The ONLY time you have to break the positive is if you have different voltage strings.

Are you sure?  EVERYTHING I've read says you have to break the positive leads when using different power supplies.  It would be much more convenient if you didn't have to. 

AussiePhil

Quote from: markrvp on February 07, 2016, 03:23:58 AM
Are you sure?  EVERYTHING I've read says you have to break the positive leads when using different power supplies.  It would be much more convenient if you didn't have to.

Yes i'm absolutely sure with the following criteria

* You DON'T join the supply positives directly together at the supply.
* You DON'T join the supply positives directly together without some pixels between each connection.
* You MUST have the two or more power supplies at the same voltage or as close as you can get.

The SMPS units that are generally used have no current sharing capability, however all power supplies can share current via balancing resistors.......... guess what a string of pixels works perfectly as..........


JonB256

From way, way back in my electronics training -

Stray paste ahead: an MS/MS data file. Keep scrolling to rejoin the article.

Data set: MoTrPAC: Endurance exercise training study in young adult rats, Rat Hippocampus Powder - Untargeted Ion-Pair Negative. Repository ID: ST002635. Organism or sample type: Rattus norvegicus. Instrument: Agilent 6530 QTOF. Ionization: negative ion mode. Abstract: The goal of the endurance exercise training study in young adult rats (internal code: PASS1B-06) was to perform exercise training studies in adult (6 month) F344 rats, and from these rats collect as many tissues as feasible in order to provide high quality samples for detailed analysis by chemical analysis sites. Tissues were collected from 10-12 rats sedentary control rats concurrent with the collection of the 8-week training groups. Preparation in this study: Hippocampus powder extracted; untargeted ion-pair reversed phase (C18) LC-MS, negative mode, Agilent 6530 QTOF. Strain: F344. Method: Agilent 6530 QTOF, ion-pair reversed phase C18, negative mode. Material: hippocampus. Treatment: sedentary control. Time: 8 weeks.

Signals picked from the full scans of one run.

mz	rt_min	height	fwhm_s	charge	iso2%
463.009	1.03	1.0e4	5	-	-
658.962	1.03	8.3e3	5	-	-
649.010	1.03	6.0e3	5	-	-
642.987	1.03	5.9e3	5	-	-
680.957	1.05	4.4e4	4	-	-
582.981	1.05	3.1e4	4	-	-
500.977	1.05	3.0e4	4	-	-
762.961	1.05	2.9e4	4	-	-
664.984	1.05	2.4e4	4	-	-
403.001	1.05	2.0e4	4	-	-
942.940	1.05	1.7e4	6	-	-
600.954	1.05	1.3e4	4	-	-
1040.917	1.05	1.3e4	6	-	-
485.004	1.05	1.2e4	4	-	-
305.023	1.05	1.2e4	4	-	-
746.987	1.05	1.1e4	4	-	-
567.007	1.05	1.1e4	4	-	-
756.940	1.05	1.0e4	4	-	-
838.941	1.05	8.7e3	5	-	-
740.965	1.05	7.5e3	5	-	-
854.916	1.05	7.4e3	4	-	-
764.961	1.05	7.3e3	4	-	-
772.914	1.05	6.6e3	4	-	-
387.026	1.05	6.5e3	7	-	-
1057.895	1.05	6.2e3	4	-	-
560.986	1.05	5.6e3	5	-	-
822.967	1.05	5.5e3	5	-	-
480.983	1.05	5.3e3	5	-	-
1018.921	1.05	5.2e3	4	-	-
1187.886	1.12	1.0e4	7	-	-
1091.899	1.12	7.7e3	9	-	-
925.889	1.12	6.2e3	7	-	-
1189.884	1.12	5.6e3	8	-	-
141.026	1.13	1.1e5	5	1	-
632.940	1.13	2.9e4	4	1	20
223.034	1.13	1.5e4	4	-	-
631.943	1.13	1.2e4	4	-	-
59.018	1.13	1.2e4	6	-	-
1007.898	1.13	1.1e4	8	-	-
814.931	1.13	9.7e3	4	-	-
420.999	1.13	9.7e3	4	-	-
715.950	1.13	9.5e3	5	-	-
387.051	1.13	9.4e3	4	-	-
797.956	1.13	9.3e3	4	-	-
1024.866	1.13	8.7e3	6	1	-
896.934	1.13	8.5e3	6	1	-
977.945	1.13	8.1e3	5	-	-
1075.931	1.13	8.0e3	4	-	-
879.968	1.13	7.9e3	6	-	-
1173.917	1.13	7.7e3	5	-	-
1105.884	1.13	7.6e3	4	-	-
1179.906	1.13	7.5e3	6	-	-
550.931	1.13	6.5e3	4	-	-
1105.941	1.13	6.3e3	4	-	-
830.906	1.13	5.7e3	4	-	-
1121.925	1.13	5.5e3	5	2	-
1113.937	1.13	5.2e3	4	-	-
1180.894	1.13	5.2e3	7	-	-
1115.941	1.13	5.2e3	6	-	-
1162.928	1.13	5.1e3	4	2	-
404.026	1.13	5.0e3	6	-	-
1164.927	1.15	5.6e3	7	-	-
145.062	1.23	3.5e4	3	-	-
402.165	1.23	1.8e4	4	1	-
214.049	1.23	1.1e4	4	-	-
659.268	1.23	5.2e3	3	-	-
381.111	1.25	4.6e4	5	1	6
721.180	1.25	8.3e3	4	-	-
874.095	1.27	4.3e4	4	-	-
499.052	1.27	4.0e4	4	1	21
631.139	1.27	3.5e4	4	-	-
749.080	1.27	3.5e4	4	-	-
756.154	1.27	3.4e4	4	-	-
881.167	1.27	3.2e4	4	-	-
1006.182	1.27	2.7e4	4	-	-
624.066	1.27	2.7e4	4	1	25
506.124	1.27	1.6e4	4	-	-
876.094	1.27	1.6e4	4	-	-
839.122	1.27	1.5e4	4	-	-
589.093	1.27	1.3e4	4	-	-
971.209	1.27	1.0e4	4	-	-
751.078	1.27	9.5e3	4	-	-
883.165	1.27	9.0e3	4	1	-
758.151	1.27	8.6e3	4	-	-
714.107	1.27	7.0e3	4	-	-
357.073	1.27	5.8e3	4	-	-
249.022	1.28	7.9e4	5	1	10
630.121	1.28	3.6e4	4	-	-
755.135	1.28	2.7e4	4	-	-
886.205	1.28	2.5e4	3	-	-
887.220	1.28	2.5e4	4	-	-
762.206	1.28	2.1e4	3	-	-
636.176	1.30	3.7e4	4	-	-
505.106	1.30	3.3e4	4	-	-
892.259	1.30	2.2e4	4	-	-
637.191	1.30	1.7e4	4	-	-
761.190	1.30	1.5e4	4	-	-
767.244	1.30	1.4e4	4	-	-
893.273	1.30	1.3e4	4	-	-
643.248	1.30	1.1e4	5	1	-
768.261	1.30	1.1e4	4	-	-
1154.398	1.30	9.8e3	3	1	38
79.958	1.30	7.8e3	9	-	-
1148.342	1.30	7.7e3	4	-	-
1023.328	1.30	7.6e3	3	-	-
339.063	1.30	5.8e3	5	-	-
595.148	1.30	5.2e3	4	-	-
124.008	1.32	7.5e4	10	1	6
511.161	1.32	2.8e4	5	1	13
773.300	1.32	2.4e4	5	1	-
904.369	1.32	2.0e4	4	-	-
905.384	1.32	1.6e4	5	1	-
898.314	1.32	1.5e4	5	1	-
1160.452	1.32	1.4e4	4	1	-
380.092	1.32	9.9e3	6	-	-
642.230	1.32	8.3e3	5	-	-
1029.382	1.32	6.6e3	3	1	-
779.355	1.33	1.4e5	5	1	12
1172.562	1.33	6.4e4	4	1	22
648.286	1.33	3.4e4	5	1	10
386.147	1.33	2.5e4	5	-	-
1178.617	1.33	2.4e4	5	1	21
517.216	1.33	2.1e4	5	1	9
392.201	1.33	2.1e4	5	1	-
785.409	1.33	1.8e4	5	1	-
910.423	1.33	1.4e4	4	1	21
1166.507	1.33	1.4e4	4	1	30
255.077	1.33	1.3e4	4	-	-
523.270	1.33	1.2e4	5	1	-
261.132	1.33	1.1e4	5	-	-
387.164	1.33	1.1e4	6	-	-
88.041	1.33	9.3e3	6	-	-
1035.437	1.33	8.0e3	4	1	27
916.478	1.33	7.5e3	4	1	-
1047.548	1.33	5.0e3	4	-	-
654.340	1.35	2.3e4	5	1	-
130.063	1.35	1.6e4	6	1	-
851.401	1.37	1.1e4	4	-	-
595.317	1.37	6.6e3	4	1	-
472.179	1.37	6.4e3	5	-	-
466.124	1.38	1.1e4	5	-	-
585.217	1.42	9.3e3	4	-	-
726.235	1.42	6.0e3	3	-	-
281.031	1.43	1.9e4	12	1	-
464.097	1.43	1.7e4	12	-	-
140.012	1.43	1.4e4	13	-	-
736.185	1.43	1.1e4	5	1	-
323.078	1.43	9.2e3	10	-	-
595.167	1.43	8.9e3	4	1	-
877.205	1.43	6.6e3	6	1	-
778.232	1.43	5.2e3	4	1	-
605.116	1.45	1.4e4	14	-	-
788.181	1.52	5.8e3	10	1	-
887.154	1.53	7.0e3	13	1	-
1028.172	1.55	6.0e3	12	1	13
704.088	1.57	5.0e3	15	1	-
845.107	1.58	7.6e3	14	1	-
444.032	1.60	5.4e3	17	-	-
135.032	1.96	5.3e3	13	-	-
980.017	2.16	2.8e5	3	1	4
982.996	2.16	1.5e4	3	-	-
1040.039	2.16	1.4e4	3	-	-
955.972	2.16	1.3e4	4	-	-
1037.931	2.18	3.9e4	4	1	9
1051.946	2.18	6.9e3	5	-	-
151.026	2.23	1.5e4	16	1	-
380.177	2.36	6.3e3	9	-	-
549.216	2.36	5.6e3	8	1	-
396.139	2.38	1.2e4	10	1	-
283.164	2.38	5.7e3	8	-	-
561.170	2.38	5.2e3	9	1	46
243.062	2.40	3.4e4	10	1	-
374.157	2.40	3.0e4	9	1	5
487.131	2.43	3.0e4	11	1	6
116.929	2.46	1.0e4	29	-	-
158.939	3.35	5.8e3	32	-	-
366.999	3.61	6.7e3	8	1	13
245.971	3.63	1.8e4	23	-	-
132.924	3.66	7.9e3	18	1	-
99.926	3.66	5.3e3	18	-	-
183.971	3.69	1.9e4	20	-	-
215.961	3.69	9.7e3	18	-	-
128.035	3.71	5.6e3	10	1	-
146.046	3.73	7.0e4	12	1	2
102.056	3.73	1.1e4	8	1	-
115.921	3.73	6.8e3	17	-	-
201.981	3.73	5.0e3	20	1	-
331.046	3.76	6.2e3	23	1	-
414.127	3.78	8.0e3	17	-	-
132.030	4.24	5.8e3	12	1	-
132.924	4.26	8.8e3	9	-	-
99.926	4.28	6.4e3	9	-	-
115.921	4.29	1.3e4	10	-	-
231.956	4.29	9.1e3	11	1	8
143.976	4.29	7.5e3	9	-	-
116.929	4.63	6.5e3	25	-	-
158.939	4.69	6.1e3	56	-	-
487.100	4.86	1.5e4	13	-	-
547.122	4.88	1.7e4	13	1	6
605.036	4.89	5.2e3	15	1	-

Power supplies maintain a constant voltage by using "feedback."  They have an internal reference voltage that can be either fixed or adjustable. When the main output voltage drops below the internal reference voltage, the main circuitry adjusts to raise the voltage back to equal with the reference. If main voltage goes above the internal reference voltage, the main circuitry adjusts to bring it down to equal the reference.

Those adjustments take time. Not a long time, but it is measurable. The adjustment method is not exact, either, so it usually overshoots a little and has to readjust until it becomes a steady output. Now, imagine connecting two power supply outputs together. If one is even slightly higher than the other, they will both adjust trying to match. Now the other one is higher. They try to match again, and again and again. This puts them in a feedback loop, like when someone gets a microphone too close to a speaker and you hear than horrible high pitched squealing. Power supplies can actually damage themselves if not designed well.